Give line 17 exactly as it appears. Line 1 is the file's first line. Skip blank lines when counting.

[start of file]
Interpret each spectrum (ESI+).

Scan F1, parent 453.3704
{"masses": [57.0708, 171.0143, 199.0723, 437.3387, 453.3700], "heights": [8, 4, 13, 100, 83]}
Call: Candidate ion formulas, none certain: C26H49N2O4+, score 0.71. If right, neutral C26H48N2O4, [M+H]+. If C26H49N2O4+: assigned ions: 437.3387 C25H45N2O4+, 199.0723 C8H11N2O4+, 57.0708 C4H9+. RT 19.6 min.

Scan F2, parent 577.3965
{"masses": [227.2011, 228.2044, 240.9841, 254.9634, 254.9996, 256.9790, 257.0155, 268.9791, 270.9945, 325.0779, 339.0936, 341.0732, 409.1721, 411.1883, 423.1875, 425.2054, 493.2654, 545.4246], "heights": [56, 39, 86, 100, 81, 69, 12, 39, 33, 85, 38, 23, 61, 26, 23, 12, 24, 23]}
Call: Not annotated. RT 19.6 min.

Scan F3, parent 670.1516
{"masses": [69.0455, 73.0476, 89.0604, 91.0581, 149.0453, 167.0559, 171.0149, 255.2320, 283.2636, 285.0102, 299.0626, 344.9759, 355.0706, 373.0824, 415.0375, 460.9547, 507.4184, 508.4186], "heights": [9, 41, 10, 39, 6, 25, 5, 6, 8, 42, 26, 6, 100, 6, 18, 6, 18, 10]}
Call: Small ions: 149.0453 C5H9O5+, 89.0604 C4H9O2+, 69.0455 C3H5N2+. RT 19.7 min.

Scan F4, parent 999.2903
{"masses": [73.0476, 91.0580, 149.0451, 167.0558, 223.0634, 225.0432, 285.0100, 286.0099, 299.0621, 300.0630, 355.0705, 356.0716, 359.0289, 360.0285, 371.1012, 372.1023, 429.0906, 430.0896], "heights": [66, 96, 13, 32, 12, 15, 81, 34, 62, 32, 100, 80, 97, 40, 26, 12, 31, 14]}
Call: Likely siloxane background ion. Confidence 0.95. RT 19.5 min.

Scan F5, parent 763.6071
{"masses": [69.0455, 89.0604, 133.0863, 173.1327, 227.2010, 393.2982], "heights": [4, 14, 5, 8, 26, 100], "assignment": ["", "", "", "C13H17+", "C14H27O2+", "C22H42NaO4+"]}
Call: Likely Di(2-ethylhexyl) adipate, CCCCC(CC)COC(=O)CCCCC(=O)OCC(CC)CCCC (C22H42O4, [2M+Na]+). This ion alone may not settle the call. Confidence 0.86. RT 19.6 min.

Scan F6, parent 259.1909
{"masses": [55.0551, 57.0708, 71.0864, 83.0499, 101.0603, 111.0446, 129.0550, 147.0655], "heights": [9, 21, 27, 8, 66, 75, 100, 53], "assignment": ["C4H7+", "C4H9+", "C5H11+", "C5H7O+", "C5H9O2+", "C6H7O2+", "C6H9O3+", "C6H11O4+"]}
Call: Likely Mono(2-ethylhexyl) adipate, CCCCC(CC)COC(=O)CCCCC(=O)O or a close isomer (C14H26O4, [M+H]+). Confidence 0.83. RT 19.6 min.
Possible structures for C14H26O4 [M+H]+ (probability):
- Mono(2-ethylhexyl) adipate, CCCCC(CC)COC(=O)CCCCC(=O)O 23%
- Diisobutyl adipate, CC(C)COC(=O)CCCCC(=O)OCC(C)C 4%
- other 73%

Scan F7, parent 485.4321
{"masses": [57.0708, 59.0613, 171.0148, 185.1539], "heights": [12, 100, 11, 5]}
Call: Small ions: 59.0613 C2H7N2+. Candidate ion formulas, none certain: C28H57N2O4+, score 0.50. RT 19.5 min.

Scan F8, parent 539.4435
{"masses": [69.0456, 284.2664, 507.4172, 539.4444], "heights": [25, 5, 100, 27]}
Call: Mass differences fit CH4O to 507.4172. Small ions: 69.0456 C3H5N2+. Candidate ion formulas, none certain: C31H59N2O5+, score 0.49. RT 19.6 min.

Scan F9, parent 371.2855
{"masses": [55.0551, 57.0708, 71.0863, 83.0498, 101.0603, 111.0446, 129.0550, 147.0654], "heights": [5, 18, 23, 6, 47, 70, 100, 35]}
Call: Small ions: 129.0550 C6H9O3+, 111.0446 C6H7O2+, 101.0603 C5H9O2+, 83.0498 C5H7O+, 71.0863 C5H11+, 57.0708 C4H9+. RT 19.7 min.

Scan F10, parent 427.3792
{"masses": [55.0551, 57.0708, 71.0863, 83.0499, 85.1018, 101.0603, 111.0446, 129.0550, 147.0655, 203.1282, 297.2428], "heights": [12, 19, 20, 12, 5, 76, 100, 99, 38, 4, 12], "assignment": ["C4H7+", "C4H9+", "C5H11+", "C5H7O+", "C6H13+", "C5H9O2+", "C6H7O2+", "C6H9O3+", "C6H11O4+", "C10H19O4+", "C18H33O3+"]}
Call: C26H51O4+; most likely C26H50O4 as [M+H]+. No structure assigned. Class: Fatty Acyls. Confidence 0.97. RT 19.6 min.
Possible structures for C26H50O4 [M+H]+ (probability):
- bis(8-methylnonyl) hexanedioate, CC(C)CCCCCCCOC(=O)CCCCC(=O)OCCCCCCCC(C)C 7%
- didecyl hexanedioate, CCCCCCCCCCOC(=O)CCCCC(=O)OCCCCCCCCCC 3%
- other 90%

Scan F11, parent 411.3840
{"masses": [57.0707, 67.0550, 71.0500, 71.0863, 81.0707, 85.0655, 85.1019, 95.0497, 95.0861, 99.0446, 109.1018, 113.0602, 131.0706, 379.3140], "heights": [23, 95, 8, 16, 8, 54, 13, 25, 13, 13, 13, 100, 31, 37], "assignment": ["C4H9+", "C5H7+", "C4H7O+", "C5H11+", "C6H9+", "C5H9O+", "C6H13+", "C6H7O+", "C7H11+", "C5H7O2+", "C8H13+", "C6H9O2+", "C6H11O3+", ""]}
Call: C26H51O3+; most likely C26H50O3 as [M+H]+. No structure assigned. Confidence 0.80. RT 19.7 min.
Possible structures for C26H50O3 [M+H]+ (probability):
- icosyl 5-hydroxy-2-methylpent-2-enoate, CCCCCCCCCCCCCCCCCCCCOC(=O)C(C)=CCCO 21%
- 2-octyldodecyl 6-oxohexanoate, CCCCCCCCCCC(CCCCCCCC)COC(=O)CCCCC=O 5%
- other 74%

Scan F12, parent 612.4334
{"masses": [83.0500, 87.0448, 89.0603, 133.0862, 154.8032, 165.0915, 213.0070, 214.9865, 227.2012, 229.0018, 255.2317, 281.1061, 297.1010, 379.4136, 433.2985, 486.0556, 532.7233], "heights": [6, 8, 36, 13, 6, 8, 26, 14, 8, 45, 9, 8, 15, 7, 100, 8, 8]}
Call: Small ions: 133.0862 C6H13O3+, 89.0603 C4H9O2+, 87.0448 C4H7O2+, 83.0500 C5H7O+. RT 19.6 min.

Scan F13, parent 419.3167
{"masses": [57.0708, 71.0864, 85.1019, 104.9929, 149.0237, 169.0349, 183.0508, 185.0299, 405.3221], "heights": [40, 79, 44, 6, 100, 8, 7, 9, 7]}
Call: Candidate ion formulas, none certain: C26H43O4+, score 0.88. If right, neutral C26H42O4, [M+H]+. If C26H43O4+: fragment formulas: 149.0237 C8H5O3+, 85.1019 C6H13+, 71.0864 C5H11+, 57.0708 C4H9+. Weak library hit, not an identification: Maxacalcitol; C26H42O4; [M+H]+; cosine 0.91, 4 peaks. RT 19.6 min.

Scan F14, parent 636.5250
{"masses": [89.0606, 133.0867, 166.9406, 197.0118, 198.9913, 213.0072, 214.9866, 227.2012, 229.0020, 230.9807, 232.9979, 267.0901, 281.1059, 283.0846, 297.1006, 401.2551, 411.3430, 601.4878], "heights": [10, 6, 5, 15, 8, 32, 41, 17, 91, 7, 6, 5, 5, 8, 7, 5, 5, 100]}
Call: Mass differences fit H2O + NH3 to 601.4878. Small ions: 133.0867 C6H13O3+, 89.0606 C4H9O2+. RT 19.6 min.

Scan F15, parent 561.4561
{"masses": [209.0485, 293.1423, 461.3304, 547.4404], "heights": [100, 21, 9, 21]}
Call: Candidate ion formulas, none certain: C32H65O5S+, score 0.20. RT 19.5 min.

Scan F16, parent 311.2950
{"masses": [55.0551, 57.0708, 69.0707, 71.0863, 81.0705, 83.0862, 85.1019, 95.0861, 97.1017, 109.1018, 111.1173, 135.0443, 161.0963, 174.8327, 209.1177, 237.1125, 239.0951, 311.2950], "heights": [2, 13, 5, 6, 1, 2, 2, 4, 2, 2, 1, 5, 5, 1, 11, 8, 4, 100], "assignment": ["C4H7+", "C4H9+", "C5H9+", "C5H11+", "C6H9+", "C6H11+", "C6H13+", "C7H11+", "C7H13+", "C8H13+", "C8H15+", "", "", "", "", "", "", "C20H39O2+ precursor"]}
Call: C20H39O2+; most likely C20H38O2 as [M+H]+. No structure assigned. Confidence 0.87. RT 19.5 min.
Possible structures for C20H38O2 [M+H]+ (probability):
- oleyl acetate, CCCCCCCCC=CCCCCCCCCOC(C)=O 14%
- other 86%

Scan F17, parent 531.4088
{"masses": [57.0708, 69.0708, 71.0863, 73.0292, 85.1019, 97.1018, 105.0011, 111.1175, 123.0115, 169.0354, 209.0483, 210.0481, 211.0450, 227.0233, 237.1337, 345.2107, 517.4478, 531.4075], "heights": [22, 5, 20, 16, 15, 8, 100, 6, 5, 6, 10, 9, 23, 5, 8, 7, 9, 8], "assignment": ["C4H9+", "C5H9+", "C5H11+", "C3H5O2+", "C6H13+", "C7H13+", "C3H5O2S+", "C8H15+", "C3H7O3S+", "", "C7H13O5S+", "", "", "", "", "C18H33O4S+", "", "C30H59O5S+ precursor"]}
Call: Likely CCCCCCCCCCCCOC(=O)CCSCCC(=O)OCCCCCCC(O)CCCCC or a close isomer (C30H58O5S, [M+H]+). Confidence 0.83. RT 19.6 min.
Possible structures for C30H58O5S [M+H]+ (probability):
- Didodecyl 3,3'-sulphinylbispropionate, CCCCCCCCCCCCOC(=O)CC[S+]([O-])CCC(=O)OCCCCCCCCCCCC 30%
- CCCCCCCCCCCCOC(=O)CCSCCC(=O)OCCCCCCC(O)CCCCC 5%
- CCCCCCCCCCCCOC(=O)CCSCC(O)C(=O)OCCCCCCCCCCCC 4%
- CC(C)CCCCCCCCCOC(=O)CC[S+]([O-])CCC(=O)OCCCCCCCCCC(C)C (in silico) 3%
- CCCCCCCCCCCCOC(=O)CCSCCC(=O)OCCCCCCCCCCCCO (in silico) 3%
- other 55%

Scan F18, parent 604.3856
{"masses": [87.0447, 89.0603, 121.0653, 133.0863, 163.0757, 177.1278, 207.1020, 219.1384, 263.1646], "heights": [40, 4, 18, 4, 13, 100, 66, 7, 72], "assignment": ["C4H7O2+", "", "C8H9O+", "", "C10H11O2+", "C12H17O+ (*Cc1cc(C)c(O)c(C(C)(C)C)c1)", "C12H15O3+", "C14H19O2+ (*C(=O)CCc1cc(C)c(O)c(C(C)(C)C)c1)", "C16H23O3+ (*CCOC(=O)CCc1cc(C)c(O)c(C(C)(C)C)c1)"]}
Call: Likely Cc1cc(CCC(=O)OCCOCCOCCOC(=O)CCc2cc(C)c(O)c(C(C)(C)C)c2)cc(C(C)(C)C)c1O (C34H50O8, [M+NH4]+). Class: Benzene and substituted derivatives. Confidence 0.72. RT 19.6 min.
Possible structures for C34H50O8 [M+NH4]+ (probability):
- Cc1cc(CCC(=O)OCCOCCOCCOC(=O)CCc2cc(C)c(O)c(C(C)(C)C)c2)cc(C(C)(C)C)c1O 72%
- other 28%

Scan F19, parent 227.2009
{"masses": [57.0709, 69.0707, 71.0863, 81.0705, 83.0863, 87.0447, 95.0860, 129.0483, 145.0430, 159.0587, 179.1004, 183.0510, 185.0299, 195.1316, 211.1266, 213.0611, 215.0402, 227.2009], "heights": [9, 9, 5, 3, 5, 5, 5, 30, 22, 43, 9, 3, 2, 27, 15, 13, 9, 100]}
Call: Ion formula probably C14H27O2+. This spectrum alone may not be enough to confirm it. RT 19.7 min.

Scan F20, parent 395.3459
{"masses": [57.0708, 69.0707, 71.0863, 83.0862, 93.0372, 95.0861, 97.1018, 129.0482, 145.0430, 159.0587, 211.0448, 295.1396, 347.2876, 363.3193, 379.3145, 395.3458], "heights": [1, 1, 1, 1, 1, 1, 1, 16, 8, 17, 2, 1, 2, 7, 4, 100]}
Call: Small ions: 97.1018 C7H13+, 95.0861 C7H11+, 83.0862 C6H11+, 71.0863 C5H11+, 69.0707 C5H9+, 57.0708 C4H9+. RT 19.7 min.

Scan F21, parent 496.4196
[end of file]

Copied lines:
Scan F6, parent 259.1909